Skip to content
My WebMD Sign In, Sign Up

Children's Health

Select An Article
Font Size

Topic Overview

Is thumb-sucking normal?

Thumb-sucking is normal in babies and young children. Most babies and toddlers suck their thumbs. They may also suck on their fingers, hands, or items such as pacifiers.

Little by little, most children stop on their own at age 3 to 6 years.

Recommended Related to Children

Dystrophic Epidermolysis Bullosa

This information is provided as a resource and does not constitute an endorsement for any group. It is the responsibility of the reader to decide whether a group is appropriate for his/her needs. For evidence-based information on diseases, conditions, symptoms, treatment and wellness issues, continue searching this site.

Read the Dystrophic Epidermolysis Bullosa article > >

Why do babies suck their thumbs?

Babies have a natural urge to suck. This urge usually decreases after the age of 6 months. But many babies continue to suck their thumbs to soothe themselves. Thumb-sucking can become a habit in babies and young children who use it to comfort themselves when they feel hungry, afraid, restless, quiet, sleepy, or bored.

In rare cases, thumb-sucking after age 5 is in response to an emotional problem or other disorder, such as anxiety.

Does thumb-sucking cause any problems?

Thumb-sucking in children younger than 4 is usually not a problem. Children who suck their thumbs often or with great intensity around age 4 or 5, or those who are still sucking their thumbs at age 6, are at risk for dental or speech problems.

Prolonged thumb-sucking may cause the teeth to become improperly aligned (malocclusion) or push the teeth outward. This usually corrects itself when the child stops thumb-sucking. But the longer thumb-sucking continues, the more likely it is that orthodontic treatment will be needed.

Speech problems caused by thumb-sucking can include not being able to say Ts and Ds, lisping, and thrusting out the tongue when talking.

When does a child need treatment for thumb-sucking?

Many experts recommend ignoring thumb-sucking in a child who is preschool age or younger.

Children who suck their thumbs may need treatment when they:

  • Continue to suck a thumb often or with great intensity around age 4 or older. (A callus on the thumb is one sign of intense sucking.)
  • Ask for help to stop.
  • Develop dental or speech problems as a result of sucking their thumbs.
  • Feel embarrassed or are teased or shamed by other people.

How is problem thumb-sucking treated?

Simple home treatment measures stop most children from sucking their thumbs. But if your child has a sucking habit around age 4 or older, schedule a visit with your child's doctor or dentist.

At home, treatment includes parents setting rules and providing distractions. It may help to limit the times and places that your child is allowed to suck his or her thumb and to put away blankets or other items your child associates with thumb-sucking. Putting gloves on your child's hands or wrapping the thumb with an adhesive bandage or a cloth may help remind your child not to suck the thumb.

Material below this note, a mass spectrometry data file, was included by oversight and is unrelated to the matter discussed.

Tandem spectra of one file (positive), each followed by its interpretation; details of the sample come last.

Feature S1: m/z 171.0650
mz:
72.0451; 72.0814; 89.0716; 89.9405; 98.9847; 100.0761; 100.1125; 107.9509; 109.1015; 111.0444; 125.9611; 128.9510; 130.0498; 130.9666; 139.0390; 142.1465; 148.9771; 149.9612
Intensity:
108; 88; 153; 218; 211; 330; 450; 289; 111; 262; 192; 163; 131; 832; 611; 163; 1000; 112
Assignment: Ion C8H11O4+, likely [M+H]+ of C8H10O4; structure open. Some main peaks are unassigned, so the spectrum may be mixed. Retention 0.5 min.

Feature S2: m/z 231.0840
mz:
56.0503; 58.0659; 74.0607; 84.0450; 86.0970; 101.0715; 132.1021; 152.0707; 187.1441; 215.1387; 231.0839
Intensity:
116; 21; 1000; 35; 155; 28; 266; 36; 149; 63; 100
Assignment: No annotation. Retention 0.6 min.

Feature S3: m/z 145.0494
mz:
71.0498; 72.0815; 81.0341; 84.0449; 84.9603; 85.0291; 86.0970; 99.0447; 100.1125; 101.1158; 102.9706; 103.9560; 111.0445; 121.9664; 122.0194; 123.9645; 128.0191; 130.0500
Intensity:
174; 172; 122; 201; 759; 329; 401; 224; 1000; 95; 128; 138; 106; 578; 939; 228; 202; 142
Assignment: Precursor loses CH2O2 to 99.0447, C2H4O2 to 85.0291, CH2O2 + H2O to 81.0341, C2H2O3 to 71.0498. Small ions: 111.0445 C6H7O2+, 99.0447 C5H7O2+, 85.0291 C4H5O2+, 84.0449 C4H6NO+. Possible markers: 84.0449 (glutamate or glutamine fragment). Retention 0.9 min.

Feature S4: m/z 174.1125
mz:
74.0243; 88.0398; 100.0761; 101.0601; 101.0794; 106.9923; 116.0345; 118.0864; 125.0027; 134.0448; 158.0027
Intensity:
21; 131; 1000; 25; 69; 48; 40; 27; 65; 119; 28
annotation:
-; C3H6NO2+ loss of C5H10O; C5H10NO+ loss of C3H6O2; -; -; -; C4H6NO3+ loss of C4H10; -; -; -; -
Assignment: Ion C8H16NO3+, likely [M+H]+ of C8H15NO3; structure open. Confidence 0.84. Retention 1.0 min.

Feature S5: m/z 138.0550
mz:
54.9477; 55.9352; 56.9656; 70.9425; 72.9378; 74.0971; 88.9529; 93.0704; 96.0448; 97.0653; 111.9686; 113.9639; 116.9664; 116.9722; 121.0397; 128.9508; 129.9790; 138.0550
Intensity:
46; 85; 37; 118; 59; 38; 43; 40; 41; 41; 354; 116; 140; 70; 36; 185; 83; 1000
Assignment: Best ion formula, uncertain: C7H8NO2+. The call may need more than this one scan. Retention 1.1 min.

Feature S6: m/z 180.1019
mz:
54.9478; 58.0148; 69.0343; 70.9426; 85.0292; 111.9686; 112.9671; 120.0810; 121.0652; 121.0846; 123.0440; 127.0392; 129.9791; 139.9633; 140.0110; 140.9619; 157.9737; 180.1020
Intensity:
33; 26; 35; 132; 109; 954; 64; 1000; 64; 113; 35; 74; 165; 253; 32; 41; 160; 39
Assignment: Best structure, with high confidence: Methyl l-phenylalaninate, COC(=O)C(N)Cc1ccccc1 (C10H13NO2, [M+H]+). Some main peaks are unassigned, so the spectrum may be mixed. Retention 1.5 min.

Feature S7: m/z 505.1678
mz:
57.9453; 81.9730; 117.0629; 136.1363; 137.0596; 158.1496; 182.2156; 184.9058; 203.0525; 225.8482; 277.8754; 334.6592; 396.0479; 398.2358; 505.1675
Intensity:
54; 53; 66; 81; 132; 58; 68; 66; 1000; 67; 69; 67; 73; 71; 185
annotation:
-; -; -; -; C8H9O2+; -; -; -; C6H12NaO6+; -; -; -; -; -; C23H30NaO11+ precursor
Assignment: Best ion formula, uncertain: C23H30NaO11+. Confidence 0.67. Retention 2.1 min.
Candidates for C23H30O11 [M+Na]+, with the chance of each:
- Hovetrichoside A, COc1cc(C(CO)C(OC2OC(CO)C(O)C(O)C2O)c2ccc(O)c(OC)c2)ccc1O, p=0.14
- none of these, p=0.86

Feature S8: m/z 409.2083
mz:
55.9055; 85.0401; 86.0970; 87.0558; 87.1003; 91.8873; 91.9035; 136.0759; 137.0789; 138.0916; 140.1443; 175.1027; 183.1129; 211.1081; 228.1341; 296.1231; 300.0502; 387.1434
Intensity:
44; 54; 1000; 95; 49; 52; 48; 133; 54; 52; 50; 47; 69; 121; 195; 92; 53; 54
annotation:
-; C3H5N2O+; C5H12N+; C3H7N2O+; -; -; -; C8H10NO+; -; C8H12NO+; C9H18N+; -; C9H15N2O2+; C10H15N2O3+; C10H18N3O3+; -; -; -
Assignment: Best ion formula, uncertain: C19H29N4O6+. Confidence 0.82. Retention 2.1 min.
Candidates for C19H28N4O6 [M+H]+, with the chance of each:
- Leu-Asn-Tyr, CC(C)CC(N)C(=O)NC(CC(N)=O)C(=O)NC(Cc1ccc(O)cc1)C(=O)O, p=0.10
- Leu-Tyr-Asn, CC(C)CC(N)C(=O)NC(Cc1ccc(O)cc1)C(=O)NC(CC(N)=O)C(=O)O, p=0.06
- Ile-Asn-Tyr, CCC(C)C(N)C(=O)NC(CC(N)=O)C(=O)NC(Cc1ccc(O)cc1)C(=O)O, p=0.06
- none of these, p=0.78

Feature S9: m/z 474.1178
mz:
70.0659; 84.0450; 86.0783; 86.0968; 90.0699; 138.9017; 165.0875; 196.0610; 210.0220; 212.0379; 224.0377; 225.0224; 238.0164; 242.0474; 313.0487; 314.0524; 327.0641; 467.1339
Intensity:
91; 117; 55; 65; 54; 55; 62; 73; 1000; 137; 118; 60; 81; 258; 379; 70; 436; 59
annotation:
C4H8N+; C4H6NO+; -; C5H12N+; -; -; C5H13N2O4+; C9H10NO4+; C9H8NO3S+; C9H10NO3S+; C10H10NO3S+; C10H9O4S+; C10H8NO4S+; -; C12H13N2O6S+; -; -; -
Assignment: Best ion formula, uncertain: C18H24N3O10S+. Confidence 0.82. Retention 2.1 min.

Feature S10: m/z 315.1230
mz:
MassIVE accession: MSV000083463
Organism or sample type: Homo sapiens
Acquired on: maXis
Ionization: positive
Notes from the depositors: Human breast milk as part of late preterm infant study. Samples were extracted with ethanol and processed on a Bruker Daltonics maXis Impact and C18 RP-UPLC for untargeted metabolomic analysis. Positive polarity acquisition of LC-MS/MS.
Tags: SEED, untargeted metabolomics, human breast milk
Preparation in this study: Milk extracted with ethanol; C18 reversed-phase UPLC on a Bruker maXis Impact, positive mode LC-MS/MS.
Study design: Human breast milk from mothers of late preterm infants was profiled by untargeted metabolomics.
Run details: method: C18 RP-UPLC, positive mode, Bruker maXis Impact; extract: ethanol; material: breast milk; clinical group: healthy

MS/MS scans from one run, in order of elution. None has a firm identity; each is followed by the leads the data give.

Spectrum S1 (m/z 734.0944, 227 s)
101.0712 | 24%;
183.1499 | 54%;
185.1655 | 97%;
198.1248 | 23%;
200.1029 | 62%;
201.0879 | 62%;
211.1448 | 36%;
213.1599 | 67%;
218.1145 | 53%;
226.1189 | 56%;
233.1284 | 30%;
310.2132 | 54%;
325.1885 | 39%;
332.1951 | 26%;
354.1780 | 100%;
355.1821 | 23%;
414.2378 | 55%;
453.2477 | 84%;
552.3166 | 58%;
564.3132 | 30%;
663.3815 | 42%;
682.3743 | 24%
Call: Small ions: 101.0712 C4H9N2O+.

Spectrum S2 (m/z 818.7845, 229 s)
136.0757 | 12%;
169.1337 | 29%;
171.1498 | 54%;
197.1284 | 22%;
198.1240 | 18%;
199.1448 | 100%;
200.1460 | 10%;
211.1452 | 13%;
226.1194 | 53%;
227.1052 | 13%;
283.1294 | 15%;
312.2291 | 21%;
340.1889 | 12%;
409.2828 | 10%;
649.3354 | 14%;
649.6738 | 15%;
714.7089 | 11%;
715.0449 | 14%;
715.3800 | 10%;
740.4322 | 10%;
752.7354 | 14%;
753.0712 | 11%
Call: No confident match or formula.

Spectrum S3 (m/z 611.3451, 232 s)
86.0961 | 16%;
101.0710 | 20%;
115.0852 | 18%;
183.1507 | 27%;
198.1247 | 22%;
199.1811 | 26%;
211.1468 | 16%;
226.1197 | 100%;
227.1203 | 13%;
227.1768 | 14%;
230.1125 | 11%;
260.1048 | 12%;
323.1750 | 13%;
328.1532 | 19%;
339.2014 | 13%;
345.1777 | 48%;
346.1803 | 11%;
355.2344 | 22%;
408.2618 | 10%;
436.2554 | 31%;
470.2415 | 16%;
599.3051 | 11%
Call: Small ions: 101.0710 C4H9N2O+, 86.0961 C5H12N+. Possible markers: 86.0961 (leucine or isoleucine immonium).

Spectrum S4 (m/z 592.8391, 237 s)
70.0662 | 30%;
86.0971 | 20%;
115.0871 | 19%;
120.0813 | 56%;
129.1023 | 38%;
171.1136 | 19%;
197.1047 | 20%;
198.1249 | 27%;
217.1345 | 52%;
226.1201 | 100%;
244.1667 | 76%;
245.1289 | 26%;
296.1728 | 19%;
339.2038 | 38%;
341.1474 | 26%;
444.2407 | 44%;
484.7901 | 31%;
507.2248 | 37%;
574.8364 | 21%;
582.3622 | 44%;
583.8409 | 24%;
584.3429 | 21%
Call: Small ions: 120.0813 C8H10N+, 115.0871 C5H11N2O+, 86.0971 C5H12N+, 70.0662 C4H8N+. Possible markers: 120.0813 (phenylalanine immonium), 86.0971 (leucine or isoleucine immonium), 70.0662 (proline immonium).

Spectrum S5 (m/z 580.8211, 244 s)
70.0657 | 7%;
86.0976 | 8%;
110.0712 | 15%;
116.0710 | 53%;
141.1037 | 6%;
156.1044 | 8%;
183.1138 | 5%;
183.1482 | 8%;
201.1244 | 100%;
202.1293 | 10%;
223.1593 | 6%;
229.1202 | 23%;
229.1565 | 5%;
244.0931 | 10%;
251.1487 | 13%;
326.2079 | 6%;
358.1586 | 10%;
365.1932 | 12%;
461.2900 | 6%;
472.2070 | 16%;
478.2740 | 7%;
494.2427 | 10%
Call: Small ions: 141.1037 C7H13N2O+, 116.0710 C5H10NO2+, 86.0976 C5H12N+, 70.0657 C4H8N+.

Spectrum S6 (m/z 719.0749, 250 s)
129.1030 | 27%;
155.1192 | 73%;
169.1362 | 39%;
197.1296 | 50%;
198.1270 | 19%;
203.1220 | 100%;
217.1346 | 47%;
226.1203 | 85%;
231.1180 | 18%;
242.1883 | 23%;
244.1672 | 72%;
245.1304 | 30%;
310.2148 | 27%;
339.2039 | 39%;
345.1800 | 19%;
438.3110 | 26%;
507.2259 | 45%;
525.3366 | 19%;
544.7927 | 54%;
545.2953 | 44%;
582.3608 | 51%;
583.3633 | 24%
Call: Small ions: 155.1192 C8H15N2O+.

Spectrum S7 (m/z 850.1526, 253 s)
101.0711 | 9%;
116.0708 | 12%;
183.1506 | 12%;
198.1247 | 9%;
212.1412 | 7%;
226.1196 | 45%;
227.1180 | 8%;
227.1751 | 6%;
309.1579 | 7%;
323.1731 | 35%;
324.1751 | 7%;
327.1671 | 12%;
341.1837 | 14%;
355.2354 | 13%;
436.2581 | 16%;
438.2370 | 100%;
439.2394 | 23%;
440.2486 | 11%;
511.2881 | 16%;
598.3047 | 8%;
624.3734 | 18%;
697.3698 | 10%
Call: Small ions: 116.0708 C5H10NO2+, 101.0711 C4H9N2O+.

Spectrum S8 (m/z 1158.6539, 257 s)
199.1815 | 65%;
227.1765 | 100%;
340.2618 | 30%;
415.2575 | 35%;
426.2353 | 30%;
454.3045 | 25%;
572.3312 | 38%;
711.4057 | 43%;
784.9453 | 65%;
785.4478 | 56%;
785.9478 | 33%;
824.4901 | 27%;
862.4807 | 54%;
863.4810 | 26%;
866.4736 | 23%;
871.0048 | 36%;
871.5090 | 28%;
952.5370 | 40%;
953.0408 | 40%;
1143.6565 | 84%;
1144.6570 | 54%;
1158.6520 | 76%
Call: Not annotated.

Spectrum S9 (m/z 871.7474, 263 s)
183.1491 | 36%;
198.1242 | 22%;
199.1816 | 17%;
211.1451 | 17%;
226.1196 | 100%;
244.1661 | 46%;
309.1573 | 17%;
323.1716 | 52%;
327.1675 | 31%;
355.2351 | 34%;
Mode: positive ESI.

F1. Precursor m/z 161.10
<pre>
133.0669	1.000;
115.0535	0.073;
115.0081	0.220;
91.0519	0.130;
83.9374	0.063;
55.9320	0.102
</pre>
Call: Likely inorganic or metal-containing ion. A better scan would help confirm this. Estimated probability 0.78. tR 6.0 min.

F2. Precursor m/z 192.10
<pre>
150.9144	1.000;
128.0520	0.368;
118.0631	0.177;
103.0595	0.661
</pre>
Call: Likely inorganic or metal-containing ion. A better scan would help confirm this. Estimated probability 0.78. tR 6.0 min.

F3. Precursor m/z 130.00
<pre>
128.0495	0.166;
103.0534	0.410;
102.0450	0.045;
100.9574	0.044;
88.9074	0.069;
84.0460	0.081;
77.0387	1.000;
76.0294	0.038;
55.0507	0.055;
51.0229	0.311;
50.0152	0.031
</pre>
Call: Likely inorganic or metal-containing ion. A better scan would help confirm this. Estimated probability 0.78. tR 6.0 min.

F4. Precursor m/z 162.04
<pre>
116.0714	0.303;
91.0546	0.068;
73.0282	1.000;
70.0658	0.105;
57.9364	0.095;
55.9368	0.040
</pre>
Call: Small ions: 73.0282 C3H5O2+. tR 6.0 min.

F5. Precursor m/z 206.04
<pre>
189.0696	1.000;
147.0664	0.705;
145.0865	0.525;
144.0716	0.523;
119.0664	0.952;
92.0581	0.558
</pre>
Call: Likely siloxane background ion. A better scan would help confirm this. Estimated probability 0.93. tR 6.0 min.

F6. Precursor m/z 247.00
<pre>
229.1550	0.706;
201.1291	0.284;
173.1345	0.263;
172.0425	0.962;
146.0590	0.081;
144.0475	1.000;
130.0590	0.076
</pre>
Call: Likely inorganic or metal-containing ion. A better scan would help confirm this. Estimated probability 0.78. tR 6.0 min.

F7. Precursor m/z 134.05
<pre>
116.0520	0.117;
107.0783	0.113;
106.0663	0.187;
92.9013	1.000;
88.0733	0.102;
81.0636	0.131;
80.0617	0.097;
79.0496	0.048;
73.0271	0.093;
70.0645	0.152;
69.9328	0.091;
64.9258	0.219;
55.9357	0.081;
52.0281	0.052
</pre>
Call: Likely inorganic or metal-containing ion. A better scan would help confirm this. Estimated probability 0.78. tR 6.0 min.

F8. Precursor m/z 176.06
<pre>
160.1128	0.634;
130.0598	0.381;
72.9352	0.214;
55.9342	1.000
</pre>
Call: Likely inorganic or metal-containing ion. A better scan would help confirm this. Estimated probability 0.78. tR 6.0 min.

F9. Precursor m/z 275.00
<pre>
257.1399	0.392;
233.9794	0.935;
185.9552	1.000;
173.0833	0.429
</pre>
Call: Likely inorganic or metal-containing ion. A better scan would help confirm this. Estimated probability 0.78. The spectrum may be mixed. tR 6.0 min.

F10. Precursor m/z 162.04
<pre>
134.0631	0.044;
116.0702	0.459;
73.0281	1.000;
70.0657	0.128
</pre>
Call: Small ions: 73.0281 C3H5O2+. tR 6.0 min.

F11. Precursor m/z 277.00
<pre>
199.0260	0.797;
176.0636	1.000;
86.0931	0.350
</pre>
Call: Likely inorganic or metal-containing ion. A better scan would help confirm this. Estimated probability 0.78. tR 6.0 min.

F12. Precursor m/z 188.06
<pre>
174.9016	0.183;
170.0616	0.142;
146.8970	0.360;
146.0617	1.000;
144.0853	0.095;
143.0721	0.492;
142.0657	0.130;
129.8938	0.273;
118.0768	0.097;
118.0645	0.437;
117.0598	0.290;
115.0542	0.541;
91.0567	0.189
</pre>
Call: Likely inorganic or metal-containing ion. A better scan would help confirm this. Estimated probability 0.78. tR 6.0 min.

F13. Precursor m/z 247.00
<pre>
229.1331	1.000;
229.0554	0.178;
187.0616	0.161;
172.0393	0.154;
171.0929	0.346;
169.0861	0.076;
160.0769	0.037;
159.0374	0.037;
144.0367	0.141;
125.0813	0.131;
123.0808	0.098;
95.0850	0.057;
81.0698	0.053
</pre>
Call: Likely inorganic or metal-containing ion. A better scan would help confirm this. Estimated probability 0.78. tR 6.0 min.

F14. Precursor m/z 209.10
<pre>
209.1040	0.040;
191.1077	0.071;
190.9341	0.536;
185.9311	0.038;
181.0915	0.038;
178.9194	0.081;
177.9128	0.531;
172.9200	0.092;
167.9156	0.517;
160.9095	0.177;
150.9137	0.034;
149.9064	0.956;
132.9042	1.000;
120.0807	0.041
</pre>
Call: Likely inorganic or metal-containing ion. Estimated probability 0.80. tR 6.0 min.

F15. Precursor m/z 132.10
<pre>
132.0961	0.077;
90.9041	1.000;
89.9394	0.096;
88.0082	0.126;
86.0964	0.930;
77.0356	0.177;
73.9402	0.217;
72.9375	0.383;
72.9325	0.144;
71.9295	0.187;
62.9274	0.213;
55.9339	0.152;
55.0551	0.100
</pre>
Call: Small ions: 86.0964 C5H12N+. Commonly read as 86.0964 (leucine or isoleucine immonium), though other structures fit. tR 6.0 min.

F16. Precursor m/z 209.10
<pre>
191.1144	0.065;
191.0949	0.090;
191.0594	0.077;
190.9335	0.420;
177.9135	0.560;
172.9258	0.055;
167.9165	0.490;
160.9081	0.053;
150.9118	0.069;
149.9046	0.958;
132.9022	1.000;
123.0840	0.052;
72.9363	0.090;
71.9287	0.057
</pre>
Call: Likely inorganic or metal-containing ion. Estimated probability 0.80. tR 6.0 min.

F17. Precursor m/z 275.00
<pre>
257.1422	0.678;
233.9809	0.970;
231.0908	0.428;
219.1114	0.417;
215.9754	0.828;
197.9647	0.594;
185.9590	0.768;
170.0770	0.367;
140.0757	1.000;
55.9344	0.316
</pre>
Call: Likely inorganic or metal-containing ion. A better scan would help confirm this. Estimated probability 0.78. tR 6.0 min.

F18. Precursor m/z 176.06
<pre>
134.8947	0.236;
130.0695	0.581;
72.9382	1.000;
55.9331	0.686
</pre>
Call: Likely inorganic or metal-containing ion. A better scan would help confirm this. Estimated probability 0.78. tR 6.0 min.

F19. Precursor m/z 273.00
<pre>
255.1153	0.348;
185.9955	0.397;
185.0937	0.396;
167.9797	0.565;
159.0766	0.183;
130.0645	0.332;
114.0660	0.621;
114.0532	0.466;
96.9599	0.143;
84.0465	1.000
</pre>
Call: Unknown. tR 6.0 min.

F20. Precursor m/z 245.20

Offering praise, positive attention, and rewards for not thumb-sucking may also help your child break the habit. For example, put stickers on a calendar each day that your child doesn't suck his or her thumb. After an agreed-upon number of days, have a celebration for your child.

Don't shame or punish your child for thumb-sucking. This will only lower your child's self-esteem.

If home treatment doesn't work and you are concerned or feel frustrated about your child's thumb-sucking, talk with your child's doctor. There may be other treatment options, such as behavioral therapy, thumb devices, or devices for the mouth. But remember that thumb-sucking usually isn't a problem in children at preschool age or younger. Most children will stop on their own if you give them time.

WebMD Medical Reference from Healthwise

Last Updated: December 27, 2012
This information is not intended to replace the advice of a doctor. Healthwise disclaims any liability for the decisions you make based on this information.
Next Article:

Today on WebMD

preschool age girl sitting at desk
Article
look at my hand
Slideshow
 
woman with cleaning products
Slideshow
young boy with fever
Article
 

worried kid
fitArticle
boy on father's shoulder
Article
 
Child with red rash on cheeks
Slideshow
girl thinking
Article
 

babyapp
New
Child with adhd
Slideshow
 
rl with friends
fitSlideshow
Syringes and graph illustration
Tool
 
6-Week Challenges
Want to know more?
Build a Fitter Family Challenge – Get your crew motivated to move.
Feed Your Family Better Challenge - Tips and tricks to healthy up your diet.
Sleep Better Challenge - Snooze clues for the whole family.
I have read and agreed to WebMD's Privacy Policy.
Enter cell phone number
- -
Entering your cell phone number and pressing submit indicates you agree to receive text messages from WebMD related to this challenge. WebMD is utilizing a 3rd party vendor, CellTrust, to provide the messages. You can opt out at any time.
Standard text rates apply

WebMD Special Sections